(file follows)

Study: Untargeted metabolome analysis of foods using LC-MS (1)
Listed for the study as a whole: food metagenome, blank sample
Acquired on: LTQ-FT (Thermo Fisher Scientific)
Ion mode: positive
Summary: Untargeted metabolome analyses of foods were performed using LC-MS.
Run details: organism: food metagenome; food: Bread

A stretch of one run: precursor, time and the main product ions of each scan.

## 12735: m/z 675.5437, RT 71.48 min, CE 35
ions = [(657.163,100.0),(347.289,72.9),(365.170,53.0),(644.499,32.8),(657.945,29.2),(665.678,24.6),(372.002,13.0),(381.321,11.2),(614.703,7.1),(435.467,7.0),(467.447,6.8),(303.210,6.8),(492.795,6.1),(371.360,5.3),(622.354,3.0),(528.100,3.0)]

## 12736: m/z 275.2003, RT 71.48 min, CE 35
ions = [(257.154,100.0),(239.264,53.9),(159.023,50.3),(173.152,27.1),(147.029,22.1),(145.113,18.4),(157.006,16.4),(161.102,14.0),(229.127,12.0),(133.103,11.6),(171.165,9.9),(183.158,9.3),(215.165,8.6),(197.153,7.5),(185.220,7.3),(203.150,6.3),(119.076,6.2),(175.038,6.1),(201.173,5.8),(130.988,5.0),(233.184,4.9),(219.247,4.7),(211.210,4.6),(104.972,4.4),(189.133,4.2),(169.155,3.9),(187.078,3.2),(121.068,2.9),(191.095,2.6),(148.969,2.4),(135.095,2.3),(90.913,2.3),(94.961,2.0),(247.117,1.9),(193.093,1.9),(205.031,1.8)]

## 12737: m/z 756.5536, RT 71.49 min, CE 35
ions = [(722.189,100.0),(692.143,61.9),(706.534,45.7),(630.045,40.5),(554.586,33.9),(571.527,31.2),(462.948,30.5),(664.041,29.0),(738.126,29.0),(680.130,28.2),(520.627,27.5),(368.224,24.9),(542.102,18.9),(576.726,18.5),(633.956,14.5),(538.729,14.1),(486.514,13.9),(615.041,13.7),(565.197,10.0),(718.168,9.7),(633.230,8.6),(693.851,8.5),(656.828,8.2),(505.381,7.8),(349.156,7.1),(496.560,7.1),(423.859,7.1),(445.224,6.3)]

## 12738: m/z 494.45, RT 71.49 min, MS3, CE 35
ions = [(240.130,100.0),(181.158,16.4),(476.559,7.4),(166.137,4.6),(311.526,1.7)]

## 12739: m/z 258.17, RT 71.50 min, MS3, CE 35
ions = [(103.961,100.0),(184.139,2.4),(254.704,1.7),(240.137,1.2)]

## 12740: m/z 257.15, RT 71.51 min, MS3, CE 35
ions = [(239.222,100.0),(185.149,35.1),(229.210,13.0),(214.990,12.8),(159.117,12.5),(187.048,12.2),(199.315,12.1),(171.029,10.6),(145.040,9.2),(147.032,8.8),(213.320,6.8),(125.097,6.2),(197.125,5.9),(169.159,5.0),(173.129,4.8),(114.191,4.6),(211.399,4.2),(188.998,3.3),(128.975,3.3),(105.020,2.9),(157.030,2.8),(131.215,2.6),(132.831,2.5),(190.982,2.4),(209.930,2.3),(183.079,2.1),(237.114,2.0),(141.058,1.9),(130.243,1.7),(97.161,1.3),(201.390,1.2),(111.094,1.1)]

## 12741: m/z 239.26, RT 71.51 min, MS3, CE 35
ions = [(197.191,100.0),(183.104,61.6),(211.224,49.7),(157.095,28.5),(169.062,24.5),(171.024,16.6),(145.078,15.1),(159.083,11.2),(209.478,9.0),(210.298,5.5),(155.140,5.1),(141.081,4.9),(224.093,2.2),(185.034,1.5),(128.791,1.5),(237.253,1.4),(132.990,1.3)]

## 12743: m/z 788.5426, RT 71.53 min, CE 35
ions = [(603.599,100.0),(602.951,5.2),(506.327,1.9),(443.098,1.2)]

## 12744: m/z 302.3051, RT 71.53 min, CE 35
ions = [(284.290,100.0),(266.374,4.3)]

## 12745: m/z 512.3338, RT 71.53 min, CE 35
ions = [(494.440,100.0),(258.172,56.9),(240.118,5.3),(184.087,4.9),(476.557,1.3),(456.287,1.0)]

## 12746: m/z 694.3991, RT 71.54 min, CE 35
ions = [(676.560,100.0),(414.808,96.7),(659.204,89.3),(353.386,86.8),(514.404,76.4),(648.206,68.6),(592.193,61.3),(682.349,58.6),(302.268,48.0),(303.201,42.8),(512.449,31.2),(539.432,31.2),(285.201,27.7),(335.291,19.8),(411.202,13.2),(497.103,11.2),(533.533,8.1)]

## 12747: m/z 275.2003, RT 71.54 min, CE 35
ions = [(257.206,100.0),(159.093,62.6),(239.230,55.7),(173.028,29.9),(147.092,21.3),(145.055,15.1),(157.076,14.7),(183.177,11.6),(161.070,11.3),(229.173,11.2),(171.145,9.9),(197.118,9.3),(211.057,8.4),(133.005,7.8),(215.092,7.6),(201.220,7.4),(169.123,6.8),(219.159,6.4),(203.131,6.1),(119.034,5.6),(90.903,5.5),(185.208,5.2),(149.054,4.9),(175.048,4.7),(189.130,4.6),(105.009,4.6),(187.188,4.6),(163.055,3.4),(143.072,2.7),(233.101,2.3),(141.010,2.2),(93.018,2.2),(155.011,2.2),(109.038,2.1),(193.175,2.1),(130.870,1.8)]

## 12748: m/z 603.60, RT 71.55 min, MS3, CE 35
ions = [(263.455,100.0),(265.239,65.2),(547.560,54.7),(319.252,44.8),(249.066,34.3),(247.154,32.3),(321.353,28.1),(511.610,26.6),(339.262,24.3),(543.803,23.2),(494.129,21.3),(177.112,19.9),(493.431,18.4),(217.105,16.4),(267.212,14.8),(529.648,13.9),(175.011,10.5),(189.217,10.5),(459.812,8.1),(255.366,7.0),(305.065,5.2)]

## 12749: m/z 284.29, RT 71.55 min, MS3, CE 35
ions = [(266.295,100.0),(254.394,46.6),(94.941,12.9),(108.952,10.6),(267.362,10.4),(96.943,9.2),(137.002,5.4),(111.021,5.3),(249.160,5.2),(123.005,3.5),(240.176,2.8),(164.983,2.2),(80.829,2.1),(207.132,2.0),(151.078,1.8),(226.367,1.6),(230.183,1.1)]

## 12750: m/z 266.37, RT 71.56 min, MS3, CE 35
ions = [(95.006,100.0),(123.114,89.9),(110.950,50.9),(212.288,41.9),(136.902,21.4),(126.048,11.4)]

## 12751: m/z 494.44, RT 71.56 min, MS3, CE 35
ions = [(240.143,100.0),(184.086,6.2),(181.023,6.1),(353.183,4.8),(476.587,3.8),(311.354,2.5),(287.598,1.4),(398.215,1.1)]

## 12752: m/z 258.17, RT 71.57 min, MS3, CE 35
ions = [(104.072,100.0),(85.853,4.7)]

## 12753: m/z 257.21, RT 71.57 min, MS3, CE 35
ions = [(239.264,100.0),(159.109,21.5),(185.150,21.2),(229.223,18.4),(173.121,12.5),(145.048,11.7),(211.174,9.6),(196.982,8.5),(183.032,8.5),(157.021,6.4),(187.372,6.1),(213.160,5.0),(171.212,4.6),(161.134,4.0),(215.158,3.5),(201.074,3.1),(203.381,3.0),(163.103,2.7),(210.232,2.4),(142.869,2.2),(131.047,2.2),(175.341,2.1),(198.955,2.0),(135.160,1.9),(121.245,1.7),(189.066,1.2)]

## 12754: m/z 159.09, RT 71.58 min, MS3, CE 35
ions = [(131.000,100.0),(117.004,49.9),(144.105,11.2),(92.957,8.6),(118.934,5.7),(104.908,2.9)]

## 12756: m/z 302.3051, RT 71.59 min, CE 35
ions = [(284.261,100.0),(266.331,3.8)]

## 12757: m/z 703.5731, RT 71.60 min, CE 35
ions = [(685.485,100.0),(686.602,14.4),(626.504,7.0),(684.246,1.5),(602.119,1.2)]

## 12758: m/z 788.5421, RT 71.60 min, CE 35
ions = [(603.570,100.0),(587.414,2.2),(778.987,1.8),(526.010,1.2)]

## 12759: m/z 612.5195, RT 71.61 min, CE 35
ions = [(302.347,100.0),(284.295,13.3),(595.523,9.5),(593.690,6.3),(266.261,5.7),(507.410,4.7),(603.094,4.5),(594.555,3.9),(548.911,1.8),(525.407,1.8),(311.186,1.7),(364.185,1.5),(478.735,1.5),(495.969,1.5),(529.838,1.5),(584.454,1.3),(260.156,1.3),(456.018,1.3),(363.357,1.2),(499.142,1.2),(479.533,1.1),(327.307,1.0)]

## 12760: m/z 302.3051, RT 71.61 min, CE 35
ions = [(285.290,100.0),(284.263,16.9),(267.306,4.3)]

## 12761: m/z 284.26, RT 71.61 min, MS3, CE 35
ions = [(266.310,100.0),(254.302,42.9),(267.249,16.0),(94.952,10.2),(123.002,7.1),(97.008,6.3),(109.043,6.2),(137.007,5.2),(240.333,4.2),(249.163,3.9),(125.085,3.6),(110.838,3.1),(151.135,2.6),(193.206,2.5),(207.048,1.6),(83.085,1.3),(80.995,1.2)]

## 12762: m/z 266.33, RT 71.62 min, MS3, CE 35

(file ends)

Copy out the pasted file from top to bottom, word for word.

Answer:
Study: Untargeted metabolome analysis of foods using LC-MS (1)
Listed for the study as a whole: food metagenome, blank sample
Acquired on: LTQ-FT (Thermo Fisher Scientific)
Ion mode: positive
Summary: Untargeted metabolome analyses of foods were performed using LC-MS.
Run details: organism: food metagenome; food: Bread

A stretch of one run: precursor, time and the main product ions of each scan.

## 12735: m/z 675.5437, RT 71.48 min, CE 35
ions = [(657.163,100.0),(347.289,72.9),(365.170,53.0),(644.499,32.8),(657.945,29.2),(665.678,24.6),(372.002,13.0),(381.321,11.2),(614.703,7.1),(435.467,7.0),(467.447,6.8),(303.210,6.8),(492.795,6.1),(371.360,5.3),(622.354,3.0),(528.100,3.0)]

## 12736: m/z 275.2003, RT 71.48 min, CE 35
ions = [(257.154,100.0),(239.264,53.9),(159.023,50.3),(173.152,27.1),(147.029,22.1),(145.113,18.4),(157.006,16.4),(161.102,14.0),(229.127,12.0),(133.103,11.6),(171.165,9.9),(183.158,9.3),(215.165,8.6),(197.153,7.5),(185.220,7.3),(203.150,6.3),(119.076,6.2),(175.038,6.1),(201.173,5.8),(130.988,5.0),(233.184,4.9),(219.247,4.7),(211.210,4.6),(104.972,4.4),(189.133,4.2),(169.155,3.9),(187.078,3.2),(121.068,2.9),(191.095,2.6),(148.969,2.4),(135.095,2.3),(90.913,2.3),(94.961,2.0),(247.117,1.9),(193.093,1.9),(205.031,1.8)]

## 12737: m/z 756.5536, RT 71.49 min, CE 35
ions = [(722.189,100.0),(692.143,61.9),(706.534,45.7),(630.045,40.5),(554.586,33.9),(571.527,31.2),(462.948,30.5),(664.041,29.0),(738.126,29.0),(680.130,28.2),(520.627,27.5),(368.224,24.9),(542.102,18.9),(576.726,18.5),(633.956,14.5),(538.729,14.1),(486.514,13.9),(615.041,13.7),(565.197,10.0),(718.168,9.7),(633.230,8.6),(693.851,8.5),(656.828,8.2),(505.381,7.8),(349.156,7.1),(496.560,7.1),(423.859,7.1),(445.224,6.3)]

## 12738: m/z 494.45, RT 71.49 min, MS3, CE 35
ions = [(240.130,100.0),(181.158,16.4),(476.559,7.4),(166.137,4.6),(311.526,1.7)]

## 12739: m/z 258.17, RT 71.50 min, MS3, CE 35
ions = [(103.961,100.0),(184.139,2.4),(254.704,1.7),(240.137,1.2)]

## 12740: m/z 257.15, RT 71.51 min, MS3, CE 35
ions = [(239.222,100.0),(185.149,35.1),(229.210,13.0),(214.990,12.8),(159.117,12.5),(187.048,12.2),(199.315,12.1),(171.029,10.6),(145.040,9.2),(147.032,8.8),(213.320,6.8),(125.097,6.2),(197.125,5.9),(169.159,5.0),(173.129,4.8),(114.191,4.6),(211.399,4.2),(188.998,3.3),(128.975,3.3),(105.020,2.9),(157.030,2.8),(131.215,2.6),(132.831,2.5),(190.982,2.4),(209.930,2.3),(183.079,2.1),(237.114,2.0),(141.058,1.9),(130.243,1.7),(97.161,1.3),(201.390,1.2),(111.094,1.1)]

## 12741: m/z 239.26, RT 71.51 min, MS3, CE 35
ions = [(197.191,100.0),(183.104,61.6),(211.224,49.7),(157.095,28.5),(169.062,24.5),(171.024,16.6),(145.078,15.1),(159.083,11.2),(209.478,9.0),(210.298,5.5),(155.140,5.1),(141.081,4.9),(224.093,2.2),(185.034,1.5),(128.791,1.5),(237.253,1.4),(132.990,1.3)]

## 12743: m/z 788.5426, RT 71.53 min, CE 35
ions = [(603.599,100.0),(602.951,5.2),(506.327,1.9),(443.098,1.2)]

## 12744: m/z 302.3051, RT 71.53 min, CE 35
ions = [(284.290,100.0),(266.374,4.3)]

## 12745: m/z 512.3338, RT 71.53 min, CE 35
ions = [(494.440,100.0),(258.172,56.9),(240.118,5.3),(184.087,4.9),(476.557,1.3),(456.287,1.0)]

## 12746: m/z 694.3991, RT 71.54 min, CE 35
ions = [(676.560,100.0),(414.808,96.7),(659.204,89.3),(353.386,86.8),(514.404,76.4),(648.206,68.6),(592.193,61.3),(682.349,58.6),(302.268,48.0),(303.201,42.8),(512.449,31.2),(539.432,31.2),(285.201,27.7),(335.291,19.8),(411.202,13.2),(497.103,11.2),(533.533,8.1)]

## 12747: m/z 275.2003, RT 71.54 min, CE 35
ions = [(257.206,100.0),(159.093,62.6),(239.230,55.7),(173.028,29.9),(147.092,21.3),(145.055,15.1),(157.076,14.7),(183.177,11.6),(161.070,11.3),(229.173,11.2),(171.145,9.9),(197.118,9.3),(211.057,8.4),(133.005,7.8),(215.092,7.6),(201.220,7.4),(169.123,6.8),(219.159,6.4),(203.131,6.1),(119.034,5.6),(90.903,5.5),(185.208,5.2),(149.054,4.9),(175.048,4.7),(189.130,4.6),(105.009,4.6),(187.188,4.6),(163.055,3.4),(143.072,2.7),(233.101,2.3),(141.010,2.2),(93.018,2.2),(155.011,2.2),(109.038,2.1),(193.175,2.1),(130.870,1.8)]

## 12748: m/z 603.60, RT 71.55 min, MS3, CE 35
ions = [(263.455,100.0),(265.239,65.2),(547.560,54.7),(319.252,44.8),(249.066,34.3),(247.154,32.3),(321.353,28.1),(511.610,26.6),(339.262,24.3),(543.803,23.2),(494.129,21.3),(177.112,19.9),(493.431,18.4),(217.105,16.4),(267.212,14.8),(529.648,13.9),(175.011,10.5),(189.217,10.5),(459.812,8.1),(255.366,7.0),(305.065,5.2)]

## 12749: m/z 284.29, RT 71.55 min, MS3, CE 35
ions = [(266.295,100.0),(254.394,46.6),(94.941,12.9),(108.952,10.6),(267.362,10.4),(96.943,9.2),(137.002,5.4),(111.021,5.3),(249.160,5.2),(123.005,3.5),(240.176,2.8),(164.983,2.2),(80.829,2.1),(207.132,2.0),(151.078,1.8),(226.367,1.6),(230.183,1.1)]

## 12750: m/z 266.37, RT 71.56 min, MS3, CE 35
ions = [(95.006,100.0),(123.114,89.9),(110.950,50.9),(212.288,41.9),(136.902,21.4),(126.048,11.4)]

## 12751: m/z 494.44, RT 71.56 min, MS3, CE 35
ions = [(240.143,100.0),(184.086,6.2),(181.023,6.1),(353.183,4.8),(476.587,3.8),(311.354,2.5),(287.598,1.4),(398.215,1.1)]

## 12752: m/z 258.17, RT 71.57 min, MS3, CE 35
ions = [(104.072,100.0),(85.853,4.7)]

## 12753: m/z 257.21, RT 71.57 min, MS3, CE 35
ions = [(239.264,100.0),(159.109,21.5),(185.150,21.2),(229.223,18.4),(173.121,12.5),(145.048,11.7),(211.174,9.6),(196.982,8.5),(183.032,8.5),(157.021,6.4),(187.372,6.1),(213.160,5.0),(171.212,4.6),(161.134,4.0),(215.158,3.5),(201.074,3.1),(203.381,3.0),(163.103,2.7),(210.232,2.4),(142.869,2.2),(131.047,2.2),(175.341,2.1),(198.955,2.0),(135.160,1.9),(121.245,1.7),(189.066,1.2)]

## 12754: m/z 159.09, RT 71.58 min, MS3, CE 35
ions = [(131.000,100.0),(117.004,49.9),(144.105,11.2),(92.957,8.6),(118.934,5.7),(104.908,2.9)]

## 12756: m/z 302.3051, RT 71.59 min, CE 35
ions = [(284.261,100.0),(266.331,3.8)]

## 12757: m/z 703.5731, RT 71.60 min, CE 35
ions = [(685.485,100.0),(686.602,14.4),(626.504,7.0),(684.246,1.5),(602.119,1.2)]

## 12758: m/z 788.5421, RT 71.60 min, CE 35
ions = [(603.570,100.0),(587.414,2.2),(778.987,1.8),(526.010,1.2)]

## 12759: m/z 612.5195, RT 71.61 min, CE 35
ions = [(302.347,100.0),(284.295,13.3),(595.523,9.5),(593.690,6.3),(266.261,5.7),(507.410,4.7),(603.094,4.5),(594.555,3.9),(548.911,1.8),(525.407,1.8),(311.186,1.7),(364.185,1.5),(478.735,1.5),(495.969,1.5),(529.838,1.5),(584.454,1.3),(260.156,1.3),(456.018,1.3),(363.357,1.2),(499.142,1.2),(479.533,1.1),(327.307,1.0)]

## 12760: m/z 302.3051, RT 71.61 min, CE 35
ions = [(285.290,100.0),(284.263,16.9),(267.306,4.3)]

## 12761: m/z 284.26, RT 71.61 min, MS3, CE 35
ions = [(266.310,100.0),(254.302,42.9),(267.249,16.0),(94.952,10.2),(123.002,7.1),(97.008,6.3),(109.043,6.2),(137.007,5.2),(240.333,4.2),(249.163,3.9),(125.085,3.6),(110.838,3.1),(151.135,2.6),(193.206,2.5),(207.048,1.6),(83.085,1.3),(80.995,1.2)]

## 12762: m/z 266.33, RT 71.62 min, MS3, CE 35